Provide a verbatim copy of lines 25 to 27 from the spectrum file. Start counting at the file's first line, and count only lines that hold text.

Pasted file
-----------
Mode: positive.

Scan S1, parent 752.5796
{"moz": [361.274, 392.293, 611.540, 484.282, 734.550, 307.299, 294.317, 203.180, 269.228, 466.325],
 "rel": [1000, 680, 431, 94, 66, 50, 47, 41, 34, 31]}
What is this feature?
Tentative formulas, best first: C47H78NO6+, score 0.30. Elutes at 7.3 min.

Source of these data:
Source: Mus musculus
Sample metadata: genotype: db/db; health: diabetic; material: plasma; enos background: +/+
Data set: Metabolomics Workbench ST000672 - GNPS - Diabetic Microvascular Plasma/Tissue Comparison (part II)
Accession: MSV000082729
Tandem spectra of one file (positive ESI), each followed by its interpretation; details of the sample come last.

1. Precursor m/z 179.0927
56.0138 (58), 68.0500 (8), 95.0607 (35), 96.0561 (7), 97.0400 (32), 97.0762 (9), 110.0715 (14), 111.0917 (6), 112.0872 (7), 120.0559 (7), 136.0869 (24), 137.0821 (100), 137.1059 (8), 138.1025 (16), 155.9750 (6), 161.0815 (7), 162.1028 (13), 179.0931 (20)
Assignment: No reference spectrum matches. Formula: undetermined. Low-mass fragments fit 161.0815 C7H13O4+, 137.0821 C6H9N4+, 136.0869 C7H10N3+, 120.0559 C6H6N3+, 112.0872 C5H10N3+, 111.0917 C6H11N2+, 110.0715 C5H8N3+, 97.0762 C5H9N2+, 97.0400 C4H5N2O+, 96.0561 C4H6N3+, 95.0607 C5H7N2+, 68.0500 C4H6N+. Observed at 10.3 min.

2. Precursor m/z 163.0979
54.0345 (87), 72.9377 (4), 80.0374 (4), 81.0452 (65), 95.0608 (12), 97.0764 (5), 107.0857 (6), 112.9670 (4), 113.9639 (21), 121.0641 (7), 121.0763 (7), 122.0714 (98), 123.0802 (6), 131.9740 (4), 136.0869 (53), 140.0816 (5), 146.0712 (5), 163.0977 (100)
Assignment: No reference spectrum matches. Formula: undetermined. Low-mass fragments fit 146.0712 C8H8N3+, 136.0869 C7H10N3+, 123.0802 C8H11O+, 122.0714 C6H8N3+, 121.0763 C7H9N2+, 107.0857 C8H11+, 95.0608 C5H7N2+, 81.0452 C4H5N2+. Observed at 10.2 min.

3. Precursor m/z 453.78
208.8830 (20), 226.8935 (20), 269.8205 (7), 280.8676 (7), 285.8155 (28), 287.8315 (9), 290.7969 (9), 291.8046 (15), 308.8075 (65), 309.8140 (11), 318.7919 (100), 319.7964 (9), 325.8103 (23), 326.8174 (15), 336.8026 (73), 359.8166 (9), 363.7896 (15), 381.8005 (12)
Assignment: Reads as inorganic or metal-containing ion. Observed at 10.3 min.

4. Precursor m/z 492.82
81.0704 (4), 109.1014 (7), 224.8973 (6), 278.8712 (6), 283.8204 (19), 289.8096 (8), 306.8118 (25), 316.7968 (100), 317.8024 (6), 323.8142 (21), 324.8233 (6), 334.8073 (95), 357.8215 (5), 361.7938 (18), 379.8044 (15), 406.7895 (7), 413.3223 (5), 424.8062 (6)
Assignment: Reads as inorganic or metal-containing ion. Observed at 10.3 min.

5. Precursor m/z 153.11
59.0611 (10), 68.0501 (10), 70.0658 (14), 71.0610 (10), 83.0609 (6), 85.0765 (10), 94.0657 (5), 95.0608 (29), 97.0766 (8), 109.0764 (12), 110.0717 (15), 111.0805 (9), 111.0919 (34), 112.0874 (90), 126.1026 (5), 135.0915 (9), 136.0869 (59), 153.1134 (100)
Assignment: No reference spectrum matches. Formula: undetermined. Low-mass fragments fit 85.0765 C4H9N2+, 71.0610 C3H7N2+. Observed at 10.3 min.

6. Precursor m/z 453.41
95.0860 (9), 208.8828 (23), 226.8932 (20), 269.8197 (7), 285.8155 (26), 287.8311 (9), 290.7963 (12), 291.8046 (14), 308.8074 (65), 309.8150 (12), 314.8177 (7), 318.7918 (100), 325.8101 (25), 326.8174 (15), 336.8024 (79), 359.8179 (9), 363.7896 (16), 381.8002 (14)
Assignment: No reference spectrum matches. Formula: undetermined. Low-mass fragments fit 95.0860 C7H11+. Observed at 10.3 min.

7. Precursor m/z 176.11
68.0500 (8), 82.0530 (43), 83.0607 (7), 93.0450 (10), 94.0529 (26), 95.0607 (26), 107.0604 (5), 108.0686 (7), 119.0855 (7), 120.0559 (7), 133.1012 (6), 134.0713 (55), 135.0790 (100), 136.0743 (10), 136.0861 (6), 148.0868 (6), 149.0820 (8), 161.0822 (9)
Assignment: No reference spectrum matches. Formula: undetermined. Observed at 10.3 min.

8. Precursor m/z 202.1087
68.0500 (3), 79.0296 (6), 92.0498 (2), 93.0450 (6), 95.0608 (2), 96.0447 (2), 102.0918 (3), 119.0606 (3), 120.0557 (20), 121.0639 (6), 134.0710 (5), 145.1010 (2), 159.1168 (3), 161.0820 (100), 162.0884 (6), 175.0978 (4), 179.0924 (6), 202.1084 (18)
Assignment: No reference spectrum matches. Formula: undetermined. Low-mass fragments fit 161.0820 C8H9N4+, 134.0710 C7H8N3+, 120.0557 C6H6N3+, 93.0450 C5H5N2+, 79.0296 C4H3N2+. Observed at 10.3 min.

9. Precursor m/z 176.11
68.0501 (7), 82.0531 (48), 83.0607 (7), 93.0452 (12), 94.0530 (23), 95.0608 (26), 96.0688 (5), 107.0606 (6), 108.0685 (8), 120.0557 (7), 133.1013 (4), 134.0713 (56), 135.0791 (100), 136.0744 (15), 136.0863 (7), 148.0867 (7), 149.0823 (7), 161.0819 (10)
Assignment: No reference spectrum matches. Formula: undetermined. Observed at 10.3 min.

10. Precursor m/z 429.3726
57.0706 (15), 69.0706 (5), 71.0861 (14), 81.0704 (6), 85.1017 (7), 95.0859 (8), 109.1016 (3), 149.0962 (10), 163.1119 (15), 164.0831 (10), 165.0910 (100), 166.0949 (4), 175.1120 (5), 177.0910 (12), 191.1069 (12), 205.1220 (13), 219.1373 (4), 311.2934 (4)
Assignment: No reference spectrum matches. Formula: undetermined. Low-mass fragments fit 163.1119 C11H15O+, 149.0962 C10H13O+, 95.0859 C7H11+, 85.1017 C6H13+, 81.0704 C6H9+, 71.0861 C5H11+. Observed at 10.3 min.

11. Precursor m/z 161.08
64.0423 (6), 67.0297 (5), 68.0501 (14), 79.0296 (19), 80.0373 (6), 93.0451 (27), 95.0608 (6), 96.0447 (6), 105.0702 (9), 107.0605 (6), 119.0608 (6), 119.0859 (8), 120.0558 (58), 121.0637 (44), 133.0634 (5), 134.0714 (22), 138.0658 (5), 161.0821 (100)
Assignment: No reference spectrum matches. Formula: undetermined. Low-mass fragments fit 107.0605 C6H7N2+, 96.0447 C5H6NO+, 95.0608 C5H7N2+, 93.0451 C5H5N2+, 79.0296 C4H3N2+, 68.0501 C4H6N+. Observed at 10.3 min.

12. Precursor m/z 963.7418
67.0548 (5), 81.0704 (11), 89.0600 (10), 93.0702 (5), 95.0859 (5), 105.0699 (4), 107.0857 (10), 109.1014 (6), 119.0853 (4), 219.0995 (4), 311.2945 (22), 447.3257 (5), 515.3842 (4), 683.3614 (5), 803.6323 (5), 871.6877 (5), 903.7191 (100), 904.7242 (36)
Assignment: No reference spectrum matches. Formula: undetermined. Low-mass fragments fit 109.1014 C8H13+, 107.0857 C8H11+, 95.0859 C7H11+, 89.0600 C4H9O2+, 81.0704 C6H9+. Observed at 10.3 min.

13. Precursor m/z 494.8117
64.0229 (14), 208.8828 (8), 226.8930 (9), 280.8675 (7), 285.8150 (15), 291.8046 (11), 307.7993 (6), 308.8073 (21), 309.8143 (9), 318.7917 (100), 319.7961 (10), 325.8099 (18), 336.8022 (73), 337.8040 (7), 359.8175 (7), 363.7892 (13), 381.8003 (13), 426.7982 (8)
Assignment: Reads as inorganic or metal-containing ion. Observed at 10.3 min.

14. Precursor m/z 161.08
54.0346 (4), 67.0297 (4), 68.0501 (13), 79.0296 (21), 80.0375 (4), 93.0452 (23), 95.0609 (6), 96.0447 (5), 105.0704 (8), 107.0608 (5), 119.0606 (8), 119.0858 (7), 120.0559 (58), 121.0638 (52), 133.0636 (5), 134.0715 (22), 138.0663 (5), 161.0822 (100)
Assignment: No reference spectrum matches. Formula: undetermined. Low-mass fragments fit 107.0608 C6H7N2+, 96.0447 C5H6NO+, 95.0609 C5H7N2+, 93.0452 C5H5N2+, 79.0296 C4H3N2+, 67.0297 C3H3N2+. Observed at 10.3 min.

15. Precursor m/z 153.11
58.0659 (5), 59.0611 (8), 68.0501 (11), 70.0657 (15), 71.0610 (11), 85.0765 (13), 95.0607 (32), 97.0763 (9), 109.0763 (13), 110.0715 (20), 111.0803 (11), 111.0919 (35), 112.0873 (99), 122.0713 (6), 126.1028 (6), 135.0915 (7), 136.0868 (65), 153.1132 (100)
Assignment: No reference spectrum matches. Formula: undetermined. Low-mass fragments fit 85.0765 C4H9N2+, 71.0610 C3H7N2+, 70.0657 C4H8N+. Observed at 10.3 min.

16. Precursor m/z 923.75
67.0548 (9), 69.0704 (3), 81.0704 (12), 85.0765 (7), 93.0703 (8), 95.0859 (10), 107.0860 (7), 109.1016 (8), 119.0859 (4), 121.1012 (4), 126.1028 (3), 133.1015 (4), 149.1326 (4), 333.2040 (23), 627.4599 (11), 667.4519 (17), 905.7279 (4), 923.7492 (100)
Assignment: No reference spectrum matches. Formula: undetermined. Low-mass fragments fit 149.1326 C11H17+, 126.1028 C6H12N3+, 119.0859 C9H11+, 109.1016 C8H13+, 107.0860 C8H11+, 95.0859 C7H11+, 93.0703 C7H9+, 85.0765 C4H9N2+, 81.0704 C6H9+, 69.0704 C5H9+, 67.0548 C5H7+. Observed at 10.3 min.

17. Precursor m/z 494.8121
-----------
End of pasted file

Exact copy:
5. Precursor m/z 153.11
59.0611 (10), 68.0501 (10), 70.0658 (14), 71.0610 (10), 83.0609 (6), 85.0765 (10), 94.0657 (5), 95.0608 (29), 97.0766 (8), 109.0764 (12), 110.0717 (15), 111.0805 (9), 111.0919 (34), 112.0874 (90), 126.1026 (5), 135.0915 (9), 136.0869 (59), 153.1134 (100)
Assignment: No reference spectrum matches. Formula: undetermined. Low-mass fragments fit 85.0765 C4H9N2+, 71.0610 C3H7N2+. Observed at 10.3 min.